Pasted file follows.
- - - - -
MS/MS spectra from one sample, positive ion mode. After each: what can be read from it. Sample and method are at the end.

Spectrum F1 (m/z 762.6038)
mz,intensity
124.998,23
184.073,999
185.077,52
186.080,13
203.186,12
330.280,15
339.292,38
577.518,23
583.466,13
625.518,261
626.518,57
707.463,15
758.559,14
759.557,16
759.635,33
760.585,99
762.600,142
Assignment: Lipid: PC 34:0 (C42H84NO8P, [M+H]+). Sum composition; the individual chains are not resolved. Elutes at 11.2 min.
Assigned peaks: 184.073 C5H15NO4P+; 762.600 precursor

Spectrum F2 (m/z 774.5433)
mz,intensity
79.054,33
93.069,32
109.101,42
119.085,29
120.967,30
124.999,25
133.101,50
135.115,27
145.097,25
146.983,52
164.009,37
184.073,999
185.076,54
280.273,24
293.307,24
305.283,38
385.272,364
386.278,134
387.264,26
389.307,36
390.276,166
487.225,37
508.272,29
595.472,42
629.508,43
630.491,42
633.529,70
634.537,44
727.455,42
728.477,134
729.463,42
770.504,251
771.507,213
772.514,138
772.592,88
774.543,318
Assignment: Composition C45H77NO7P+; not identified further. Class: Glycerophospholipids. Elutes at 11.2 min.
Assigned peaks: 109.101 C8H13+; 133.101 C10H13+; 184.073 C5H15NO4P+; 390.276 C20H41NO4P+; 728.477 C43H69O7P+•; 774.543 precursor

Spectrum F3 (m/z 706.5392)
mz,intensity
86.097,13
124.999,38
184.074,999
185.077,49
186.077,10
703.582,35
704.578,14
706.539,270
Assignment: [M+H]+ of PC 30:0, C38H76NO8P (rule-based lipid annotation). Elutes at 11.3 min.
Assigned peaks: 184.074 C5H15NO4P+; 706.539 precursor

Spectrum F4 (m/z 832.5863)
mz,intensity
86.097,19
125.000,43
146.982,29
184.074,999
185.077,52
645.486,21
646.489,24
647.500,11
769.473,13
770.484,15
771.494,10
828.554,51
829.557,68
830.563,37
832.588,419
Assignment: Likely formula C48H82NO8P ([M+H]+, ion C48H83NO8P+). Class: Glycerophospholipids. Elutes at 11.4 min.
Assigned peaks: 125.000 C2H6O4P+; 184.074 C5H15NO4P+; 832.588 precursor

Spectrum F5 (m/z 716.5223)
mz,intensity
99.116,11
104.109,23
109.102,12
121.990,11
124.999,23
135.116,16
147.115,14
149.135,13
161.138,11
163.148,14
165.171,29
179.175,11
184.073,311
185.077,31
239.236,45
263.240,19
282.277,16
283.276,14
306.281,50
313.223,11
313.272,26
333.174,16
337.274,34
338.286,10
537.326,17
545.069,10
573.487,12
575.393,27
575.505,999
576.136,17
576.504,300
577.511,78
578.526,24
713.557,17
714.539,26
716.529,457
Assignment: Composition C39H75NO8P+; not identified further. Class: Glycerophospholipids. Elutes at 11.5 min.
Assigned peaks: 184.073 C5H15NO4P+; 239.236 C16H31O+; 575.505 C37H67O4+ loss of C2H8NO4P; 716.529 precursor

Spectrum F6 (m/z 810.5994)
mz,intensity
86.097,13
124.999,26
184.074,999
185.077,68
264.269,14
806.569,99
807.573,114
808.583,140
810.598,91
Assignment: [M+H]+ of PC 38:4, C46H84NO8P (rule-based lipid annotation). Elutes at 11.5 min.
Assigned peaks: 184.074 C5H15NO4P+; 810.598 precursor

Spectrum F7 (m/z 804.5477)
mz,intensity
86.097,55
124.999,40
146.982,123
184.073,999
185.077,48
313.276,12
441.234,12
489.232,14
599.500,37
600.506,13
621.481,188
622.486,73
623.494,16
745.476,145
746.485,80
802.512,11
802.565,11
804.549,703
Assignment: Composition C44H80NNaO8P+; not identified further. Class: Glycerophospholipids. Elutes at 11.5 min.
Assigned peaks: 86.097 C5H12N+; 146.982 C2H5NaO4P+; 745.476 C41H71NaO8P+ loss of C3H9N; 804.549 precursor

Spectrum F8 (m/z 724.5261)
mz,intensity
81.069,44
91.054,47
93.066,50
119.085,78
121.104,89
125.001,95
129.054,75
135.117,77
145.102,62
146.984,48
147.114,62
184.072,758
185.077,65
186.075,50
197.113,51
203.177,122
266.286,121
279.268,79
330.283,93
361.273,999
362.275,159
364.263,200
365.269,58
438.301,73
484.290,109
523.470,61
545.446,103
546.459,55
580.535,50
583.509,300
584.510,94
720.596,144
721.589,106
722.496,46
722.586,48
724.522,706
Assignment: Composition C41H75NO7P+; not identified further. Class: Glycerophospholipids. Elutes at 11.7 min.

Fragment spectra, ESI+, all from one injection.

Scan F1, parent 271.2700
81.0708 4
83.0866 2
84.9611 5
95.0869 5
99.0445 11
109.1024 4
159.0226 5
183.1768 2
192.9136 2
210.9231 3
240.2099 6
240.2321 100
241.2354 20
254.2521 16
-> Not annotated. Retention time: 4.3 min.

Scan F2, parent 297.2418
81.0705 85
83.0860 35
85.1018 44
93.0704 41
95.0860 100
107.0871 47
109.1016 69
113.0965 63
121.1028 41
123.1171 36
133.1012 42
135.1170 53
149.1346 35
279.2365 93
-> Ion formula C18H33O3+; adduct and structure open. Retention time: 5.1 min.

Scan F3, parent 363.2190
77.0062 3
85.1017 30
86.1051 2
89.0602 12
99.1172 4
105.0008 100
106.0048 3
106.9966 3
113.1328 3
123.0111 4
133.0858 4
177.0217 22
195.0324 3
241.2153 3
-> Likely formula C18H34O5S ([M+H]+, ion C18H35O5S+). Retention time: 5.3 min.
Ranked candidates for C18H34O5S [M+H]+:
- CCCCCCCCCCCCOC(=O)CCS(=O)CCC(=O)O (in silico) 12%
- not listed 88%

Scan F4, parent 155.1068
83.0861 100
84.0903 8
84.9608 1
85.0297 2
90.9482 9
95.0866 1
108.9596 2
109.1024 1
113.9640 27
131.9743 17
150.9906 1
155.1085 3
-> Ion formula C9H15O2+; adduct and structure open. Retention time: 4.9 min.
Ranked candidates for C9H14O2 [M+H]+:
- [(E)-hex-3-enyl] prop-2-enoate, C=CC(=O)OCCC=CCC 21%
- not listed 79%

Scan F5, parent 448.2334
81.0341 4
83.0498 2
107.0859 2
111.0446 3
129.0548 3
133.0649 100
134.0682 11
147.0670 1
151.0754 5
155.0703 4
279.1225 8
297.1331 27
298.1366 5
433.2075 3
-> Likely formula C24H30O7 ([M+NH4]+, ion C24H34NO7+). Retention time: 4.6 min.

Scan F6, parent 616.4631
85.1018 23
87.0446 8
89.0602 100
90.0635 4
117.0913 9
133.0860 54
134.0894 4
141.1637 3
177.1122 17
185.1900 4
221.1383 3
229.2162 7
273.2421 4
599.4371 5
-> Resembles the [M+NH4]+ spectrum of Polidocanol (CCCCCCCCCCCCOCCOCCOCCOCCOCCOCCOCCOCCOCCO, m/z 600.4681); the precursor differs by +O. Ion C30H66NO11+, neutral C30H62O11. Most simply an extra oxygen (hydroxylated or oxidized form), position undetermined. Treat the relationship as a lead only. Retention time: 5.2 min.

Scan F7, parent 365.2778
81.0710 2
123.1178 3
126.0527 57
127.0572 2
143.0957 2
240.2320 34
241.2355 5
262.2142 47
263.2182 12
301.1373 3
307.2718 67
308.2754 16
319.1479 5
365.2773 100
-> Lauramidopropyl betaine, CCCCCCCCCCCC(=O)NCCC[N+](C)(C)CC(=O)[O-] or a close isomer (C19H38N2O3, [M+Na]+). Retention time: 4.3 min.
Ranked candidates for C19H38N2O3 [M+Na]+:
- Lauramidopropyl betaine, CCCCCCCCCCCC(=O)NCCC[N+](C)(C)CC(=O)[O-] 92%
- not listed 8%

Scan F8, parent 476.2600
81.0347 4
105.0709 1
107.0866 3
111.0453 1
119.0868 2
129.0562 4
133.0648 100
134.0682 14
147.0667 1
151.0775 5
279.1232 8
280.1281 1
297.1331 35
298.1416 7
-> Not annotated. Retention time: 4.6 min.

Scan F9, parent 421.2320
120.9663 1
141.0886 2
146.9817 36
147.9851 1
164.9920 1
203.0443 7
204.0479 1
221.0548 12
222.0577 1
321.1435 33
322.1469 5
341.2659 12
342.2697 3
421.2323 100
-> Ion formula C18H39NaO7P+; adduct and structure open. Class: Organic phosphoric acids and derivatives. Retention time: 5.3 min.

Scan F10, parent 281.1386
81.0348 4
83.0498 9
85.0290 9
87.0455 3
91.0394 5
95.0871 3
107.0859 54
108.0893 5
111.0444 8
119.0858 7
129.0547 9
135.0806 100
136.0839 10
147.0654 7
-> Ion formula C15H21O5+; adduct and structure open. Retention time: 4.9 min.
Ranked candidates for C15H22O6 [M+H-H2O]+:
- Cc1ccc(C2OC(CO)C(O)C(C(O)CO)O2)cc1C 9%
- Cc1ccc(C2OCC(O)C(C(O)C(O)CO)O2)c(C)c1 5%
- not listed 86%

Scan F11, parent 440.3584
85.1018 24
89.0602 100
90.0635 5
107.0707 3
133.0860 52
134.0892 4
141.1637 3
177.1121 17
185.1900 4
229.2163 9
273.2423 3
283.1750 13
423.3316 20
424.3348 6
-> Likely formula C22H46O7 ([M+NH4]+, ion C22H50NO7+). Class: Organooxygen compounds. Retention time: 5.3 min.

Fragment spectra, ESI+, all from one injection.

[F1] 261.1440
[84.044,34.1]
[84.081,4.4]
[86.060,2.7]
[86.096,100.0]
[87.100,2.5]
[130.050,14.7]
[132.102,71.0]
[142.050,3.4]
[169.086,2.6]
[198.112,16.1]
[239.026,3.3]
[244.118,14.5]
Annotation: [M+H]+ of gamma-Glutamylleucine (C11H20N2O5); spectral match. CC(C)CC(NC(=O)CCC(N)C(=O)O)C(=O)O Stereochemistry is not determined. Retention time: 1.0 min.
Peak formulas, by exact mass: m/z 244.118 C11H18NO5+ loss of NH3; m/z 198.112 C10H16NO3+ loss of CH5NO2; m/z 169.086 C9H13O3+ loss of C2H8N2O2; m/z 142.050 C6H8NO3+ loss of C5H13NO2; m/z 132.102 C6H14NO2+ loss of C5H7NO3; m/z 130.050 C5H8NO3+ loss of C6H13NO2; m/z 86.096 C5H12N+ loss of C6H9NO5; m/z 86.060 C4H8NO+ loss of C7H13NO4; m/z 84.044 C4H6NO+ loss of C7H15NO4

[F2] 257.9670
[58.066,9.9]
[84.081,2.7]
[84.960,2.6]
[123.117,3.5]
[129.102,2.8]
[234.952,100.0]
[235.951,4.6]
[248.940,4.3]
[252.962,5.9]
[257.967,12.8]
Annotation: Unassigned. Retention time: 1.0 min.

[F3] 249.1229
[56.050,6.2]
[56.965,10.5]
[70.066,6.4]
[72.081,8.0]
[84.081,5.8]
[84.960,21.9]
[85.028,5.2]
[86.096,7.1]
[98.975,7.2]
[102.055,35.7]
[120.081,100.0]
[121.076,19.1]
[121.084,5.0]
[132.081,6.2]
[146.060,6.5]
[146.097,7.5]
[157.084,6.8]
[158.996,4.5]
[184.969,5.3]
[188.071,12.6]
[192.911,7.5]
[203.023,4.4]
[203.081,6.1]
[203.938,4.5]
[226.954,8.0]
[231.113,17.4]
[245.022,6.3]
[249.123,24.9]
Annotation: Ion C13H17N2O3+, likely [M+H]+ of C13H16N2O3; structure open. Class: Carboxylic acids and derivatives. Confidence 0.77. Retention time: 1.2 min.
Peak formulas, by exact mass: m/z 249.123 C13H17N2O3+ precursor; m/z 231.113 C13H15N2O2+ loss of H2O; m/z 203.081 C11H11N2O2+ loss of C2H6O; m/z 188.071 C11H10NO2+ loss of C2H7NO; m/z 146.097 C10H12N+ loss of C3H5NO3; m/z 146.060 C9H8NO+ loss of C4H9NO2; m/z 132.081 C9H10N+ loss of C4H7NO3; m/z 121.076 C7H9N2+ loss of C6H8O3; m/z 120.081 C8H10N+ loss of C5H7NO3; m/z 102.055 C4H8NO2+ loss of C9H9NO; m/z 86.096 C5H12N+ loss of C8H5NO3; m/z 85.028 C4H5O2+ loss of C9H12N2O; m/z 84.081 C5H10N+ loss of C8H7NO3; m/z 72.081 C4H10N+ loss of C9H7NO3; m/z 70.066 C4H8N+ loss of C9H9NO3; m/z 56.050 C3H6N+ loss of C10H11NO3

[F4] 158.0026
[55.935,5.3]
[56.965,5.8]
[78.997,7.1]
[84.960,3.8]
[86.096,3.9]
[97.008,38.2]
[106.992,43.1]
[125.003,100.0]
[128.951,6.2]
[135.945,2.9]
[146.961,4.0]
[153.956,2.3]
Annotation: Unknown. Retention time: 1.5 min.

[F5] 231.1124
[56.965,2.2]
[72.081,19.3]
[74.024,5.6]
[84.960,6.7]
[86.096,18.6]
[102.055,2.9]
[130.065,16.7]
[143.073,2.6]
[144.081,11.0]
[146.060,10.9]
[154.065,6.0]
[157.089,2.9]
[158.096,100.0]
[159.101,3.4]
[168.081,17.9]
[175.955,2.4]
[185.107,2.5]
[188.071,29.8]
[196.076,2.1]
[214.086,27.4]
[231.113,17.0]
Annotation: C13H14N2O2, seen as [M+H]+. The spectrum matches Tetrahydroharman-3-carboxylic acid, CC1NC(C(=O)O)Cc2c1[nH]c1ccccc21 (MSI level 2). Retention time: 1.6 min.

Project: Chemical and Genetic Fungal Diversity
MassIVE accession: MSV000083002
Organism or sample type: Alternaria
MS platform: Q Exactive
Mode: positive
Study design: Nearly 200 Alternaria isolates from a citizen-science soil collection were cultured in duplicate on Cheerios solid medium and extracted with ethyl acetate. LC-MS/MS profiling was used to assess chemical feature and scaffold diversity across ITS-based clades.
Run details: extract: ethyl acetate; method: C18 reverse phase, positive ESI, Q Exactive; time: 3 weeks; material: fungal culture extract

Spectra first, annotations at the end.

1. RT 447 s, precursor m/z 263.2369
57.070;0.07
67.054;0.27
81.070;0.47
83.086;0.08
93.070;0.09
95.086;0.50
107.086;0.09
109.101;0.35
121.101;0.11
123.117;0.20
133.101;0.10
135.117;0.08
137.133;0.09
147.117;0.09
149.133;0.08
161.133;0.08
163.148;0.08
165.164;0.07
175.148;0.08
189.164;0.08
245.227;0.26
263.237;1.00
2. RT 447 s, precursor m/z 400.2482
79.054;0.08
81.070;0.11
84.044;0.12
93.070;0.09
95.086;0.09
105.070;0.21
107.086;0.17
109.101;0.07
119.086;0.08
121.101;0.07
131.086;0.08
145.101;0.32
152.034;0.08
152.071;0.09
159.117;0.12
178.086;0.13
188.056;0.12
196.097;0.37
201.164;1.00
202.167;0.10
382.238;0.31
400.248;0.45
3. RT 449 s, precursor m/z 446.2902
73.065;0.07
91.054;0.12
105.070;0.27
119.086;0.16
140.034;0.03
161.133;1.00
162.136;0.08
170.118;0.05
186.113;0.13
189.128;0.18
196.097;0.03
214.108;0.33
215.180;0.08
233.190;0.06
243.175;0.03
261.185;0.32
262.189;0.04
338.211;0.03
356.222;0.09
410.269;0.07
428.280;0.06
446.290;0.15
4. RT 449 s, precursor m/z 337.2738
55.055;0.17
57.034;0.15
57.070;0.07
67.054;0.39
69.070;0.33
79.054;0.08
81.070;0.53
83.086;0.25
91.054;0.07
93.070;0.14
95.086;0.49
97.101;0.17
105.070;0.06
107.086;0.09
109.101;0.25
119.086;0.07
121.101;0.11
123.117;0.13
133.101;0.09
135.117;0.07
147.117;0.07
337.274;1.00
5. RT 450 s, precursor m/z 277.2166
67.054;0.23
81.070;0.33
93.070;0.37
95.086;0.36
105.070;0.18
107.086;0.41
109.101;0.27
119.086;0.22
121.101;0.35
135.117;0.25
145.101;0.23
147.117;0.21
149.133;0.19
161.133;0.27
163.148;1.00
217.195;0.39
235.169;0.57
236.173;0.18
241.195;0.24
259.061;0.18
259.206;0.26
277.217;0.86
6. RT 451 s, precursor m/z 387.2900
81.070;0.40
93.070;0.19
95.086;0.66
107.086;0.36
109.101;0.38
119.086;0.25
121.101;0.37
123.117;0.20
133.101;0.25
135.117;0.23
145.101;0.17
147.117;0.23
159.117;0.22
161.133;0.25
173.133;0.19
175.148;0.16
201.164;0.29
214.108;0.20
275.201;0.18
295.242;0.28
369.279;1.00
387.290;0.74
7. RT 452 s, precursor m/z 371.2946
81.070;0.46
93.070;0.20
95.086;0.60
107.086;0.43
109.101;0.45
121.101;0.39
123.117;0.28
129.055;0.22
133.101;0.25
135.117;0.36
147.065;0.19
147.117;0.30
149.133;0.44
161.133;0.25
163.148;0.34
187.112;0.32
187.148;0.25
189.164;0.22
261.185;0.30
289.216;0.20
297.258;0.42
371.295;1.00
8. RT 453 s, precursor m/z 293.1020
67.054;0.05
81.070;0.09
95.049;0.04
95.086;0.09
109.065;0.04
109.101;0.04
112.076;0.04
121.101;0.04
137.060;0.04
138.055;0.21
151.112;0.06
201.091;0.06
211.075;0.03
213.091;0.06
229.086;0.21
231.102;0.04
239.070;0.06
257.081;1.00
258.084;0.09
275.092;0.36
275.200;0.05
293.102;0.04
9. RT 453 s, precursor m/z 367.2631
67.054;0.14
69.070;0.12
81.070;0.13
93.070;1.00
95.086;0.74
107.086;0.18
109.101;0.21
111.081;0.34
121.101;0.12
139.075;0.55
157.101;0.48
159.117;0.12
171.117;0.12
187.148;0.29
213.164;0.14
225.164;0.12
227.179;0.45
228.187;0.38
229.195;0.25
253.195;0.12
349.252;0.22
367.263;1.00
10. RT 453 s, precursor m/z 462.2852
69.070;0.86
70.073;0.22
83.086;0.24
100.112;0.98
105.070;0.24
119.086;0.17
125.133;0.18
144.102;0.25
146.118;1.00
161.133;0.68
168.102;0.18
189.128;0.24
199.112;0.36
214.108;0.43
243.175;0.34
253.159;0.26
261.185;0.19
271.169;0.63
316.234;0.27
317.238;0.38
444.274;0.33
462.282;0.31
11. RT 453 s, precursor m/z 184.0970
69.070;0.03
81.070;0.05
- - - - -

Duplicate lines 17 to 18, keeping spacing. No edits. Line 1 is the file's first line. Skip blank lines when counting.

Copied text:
759.557,16
759.635,33